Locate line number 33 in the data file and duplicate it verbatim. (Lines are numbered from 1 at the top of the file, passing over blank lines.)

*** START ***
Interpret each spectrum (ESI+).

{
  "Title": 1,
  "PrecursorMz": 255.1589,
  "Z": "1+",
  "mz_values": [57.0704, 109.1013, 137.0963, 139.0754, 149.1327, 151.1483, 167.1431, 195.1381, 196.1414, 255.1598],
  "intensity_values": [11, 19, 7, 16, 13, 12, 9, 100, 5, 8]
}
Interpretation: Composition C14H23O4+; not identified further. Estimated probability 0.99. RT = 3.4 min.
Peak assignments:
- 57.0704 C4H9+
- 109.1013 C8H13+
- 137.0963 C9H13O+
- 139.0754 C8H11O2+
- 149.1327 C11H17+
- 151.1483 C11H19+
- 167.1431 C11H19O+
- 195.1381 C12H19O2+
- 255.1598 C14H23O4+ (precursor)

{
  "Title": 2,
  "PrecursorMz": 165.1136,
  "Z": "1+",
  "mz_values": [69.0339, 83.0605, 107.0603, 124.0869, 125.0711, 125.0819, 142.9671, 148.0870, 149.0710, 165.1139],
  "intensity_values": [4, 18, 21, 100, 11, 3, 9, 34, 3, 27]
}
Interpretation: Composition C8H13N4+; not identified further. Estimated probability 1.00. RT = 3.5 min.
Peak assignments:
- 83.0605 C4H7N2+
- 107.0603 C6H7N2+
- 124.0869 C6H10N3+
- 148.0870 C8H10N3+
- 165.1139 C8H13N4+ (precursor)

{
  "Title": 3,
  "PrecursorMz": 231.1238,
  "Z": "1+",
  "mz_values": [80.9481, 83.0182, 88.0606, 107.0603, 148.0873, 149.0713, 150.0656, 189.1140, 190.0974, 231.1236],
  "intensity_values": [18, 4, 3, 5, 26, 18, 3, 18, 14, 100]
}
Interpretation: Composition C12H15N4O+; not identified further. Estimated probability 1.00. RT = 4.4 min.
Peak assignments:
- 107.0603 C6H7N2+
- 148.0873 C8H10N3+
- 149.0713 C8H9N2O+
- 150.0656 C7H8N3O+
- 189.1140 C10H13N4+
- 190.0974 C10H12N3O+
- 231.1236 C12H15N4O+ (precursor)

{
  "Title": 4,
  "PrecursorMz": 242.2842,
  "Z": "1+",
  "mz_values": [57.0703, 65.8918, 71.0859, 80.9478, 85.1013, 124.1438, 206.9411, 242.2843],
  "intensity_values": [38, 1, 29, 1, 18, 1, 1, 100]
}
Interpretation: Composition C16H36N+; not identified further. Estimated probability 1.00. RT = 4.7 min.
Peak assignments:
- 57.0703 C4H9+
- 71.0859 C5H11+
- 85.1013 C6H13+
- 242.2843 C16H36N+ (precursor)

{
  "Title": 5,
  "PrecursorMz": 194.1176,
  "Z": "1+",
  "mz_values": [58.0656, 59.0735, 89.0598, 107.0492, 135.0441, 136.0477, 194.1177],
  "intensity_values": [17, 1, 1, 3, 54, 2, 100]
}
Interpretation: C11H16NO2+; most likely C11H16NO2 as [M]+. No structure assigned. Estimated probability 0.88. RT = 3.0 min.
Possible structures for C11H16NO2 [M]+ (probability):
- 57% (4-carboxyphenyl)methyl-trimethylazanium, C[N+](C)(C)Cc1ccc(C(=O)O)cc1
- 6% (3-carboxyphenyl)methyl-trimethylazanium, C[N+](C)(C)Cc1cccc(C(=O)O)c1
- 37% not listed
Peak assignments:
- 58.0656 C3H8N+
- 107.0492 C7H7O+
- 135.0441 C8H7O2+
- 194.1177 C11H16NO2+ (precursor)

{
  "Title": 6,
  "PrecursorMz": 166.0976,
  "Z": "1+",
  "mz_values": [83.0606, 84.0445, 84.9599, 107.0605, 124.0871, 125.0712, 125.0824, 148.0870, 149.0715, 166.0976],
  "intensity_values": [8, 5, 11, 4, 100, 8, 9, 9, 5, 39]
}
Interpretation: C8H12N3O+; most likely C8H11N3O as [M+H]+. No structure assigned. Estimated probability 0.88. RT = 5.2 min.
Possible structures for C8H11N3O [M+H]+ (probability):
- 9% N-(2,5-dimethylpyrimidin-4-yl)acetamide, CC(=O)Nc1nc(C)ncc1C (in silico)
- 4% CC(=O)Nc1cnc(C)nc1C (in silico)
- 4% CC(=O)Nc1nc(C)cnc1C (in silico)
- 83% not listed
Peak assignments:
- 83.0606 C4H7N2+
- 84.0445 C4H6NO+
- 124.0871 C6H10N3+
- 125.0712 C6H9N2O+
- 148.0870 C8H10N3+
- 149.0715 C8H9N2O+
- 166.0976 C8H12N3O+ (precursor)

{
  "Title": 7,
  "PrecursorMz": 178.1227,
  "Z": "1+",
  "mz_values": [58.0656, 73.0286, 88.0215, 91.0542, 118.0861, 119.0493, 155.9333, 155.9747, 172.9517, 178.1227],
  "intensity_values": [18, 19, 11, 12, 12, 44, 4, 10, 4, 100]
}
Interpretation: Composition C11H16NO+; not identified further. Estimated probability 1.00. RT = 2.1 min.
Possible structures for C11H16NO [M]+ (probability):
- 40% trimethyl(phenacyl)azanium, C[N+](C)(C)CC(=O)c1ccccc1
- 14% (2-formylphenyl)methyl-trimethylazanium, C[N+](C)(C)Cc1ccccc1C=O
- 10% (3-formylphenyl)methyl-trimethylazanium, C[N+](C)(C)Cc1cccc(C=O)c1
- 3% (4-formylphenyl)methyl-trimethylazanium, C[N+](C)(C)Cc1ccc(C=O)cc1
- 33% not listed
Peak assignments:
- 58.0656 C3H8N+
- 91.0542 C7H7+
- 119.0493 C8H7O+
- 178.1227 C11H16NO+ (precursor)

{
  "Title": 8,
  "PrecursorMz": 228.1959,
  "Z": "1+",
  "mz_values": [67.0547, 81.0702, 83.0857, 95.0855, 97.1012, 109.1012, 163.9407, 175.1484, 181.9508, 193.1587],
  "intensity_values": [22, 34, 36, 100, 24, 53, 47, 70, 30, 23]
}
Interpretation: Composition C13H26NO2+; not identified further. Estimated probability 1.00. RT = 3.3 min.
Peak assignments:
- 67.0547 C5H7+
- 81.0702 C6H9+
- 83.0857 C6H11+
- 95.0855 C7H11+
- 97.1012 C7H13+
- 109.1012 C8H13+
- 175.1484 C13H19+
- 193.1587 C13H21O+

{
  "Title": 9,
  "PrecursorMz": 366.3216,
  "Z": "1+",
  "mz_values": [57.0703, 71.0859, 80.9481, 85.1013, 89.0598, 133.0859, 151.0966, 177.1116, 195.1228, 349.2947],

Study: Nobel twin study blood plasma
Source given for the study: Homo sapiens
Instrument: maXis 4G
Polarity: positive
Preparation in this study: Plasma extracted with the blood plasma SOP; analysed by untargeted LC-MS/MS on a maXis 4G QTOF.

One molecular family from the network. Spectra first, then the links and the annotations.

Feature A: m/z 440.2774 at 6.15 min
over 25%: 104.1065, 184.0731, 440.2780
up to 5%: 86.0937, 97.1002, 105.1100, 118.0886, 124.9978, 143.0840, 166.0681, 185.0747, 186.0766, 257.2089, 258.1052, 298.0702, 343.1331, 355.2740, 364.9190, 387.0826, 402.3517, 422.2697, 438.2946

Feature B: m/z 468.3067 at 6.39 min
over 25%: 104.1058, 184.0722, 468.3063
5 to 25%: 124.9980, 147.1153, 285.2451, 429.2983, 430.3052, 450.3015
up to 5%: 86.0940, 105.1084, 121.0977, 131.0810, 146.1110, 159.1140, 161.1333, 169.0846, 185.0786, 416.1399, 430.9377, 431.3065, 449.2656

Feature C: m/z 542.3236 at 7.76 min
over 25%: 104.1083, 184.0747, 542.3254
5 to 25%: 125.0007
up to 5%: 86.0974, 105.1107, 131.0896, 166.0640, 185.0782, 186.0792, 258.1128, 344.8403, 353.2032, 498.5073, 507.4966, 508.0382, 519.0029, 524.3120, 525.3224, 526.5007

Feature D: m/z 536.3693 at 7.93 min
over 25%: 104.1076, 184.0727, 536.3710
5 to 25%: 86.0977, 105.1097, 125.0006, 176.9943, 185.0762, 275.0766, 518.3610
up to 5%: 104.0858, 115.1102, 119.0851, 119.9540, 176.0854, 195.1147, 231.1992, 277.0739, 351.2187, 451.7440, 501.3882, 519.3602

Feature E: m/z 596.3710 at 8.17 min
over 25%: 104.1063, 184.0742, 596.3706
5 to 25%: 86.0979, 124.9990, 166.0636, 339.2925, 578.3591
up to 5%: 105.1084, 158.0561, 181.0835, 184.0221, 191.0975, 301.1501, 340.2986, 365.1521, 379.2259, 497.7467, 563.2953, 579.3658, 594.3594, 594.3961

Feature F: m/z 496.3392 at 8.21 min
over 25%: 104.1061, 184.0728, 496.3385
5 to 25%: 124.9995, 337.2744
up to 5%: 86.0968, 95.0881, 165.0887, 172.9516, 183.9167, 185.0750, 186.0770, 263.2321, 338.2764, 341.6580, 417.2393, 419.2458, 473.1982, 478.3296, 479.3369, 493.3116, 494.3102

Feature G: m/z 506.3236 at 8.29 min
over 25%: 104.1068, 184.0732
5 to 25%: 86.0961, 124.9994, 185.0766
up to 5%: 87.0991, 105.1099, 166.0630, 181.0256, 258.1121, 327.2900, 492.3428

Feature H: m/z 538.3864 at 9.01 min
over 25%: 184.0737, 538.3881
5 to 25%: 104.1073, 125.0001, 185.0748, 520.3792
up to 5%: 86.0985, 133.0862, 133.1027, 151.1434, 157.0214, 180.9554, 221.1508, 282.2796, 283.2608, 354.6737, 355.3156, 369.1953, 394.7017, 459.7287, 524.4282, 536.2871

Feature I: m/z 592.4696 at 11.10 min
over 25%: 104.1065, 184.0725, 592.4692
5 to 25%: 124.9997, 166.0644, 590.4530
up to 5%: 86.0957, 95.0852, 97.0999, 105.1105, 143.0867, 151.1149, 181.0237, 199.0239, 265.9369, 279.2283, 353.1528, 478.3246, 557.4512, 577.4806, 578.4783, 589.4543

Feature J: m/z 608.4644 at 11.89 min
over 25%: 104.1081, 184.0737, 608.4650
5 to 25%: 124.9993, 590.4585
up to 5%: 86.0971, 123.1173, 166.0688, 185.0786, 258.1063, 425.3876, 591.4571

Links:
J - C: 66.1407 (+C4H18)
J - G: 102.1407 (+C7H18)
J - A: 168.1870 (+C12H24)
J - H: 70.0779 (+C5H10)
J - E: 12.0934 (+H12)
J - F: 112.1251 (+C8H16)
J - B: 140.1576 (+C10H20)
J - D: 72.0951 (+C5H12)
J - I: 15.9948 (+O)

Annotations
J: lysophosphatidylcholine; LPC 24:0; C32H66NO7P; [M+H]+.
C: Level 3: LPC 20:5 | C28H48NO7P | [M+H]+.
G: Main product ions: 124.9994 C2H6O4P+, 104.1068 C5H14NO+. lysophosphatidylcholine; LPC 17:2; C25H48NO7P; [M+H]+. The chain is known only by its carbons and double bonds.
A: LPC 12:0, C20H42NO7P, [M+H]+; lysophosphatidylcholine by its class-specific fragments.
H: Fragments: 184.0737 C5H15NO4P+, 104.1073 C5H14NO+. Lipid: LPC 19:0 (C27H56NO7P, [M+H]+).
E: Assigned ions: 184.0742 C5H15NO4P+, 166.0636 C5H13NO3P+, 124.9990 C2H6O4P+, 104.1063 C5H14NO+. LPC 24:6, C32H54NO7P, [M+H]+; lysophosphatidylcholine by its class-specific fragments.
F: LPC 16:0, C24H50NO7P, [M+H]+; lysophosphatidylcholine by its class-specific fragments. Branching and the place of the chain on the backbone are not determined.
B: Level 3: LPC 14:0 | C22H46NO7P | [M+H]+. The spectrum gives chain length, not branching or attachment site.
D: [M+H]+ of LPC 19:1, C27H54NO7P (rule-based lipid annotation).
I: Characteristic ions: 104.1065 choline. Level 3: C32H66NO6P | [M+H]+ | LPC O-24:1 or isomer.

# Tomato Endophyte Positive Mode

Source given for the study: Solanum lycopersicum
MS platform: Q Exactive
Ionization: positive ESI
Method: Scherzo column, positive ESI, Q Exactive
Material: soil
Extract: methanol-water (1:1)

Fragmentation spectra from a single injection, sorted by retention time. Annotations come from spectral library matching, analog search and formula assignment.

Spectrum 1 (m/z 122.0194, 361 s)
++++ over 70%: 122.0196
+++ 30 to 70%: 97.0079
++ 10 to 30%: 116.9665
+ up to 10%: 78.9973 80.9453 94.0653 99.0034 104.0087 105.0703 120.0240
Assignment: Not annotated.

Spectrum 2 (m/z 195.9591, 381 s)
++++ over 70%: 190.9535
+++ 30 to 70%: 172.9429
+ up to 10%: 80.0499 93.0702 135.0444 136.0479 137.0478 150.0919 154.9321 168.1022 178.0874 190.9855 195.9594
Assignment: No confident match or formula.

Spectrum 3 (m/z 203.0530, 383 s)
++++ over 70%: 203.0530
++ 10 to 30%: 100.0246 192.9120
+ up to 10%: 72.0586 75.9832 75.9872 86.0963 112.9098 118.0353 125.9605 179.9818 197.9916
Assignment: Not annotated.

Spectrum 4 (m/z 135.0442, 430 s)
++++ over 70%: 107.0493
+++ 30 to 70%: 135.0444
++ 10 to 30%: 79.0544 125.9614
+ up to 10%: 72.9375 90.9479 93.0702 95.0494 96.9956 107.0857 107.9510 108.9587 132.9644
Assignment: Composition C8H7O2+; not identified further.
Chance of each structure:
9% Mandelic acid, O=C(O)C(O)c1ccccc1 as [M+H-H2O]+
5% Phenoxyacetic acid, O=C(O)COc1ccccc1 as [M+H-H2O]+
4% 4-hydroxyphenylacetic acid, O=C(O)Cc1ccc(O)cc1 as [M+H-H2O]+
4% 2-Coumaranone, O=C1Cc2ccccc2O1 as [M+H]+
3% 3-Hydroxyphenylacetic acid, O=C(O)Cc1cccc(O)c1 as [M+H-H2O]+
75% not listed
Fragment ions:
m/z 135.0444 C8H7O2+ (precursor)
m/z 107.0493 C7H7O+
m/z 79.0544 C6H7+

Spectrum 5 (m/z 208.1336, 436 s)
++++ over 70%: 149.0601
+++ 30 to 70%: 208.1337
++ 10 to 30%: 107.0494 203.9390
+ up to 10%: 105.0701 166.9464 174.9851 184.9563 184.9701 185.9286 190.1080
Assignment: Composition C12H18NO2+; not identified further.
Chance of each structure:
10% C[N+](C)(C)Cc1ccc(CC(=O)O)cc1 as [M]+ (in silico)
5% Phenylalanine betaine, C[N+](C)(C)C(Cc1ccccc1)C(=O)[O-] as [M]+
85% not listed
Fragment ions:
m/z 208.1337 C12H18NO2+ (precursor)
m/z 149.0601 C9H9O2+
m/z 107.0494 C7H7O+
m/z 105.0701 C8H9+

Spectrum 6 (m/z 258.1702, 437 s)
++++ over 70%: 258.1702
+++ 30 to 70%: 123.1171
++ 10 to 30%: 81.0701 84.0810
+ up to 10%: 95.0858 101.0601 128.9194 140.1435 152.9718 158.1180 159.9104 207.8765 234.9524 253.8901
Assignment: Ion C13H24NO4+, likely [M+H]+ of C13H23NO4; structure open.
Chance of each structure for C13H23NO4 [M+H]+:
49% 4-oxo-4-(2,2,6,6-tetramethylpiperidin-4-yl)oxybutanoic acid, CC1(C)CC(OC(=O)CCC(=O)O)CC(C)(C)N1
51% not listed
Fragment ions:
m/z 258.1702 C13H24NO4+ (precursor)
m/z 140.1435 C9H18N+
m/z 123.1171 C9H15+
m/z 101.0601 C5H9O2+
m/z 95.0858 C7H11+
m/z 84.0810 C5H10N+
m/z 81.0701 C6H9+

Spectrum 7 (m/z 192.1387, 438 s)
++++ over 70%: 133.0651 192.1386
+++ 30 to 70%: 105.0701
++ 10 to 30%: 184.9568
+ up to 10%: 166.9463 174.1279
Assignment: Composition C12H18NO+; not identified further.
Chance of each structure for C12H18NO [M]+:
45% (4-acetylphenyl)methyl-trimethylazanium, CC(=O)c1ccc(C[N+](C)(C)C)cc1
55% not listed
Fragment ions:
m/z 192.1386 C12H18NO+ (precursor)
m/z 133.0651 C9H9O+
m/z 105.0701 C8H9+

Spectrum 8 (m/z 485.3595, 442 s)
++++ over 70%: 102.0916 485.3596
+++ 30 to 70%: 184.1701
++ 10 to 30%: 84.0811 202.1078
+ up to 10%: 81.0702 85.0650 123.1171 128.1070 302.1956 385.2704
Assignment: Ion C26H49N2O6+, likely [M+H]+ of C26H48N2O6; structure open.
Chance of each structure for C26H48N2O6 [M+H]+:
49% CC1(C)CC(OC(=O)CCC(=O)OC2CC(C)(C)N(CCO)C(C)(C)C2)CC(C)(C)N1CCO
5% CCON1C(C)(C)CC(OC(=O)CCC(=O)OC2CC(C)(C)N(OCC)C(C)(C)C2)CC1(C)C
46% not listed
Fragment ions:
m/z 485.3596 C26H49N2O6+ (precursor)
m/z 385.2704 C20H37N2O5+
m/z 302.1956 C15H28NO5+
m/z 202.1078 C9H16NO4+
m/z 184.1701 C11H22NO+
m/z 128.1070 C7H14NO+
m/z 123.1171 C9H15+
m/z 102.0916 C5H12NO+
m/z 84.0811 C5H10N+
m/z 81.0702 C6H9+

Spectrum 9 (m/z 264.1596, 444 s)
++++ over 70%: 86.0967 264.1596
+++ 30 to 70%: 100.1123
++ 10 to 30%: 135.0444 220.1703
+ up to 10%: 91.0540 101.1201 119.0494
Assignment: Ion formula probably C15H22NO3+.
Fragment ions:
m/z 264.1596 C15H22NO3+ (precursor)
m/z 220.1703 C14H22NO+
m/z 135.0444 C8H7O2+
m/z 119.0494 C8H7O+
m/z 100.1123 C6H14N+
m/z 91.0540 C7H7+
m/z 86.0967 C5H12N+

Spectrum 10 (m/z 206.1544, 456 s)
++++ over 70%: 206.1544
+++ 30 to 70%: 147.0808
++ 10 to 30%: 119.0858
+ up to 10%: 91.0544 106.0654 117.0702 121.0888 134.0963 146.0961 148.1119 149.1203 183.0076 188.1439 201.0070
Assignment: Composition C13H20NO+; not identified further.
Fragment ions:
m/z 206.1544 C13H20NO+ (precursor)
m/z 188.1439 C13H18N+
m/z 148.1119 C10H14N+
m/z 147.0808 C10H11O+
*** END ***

- 165.1139 C8H13N4+ (precursor)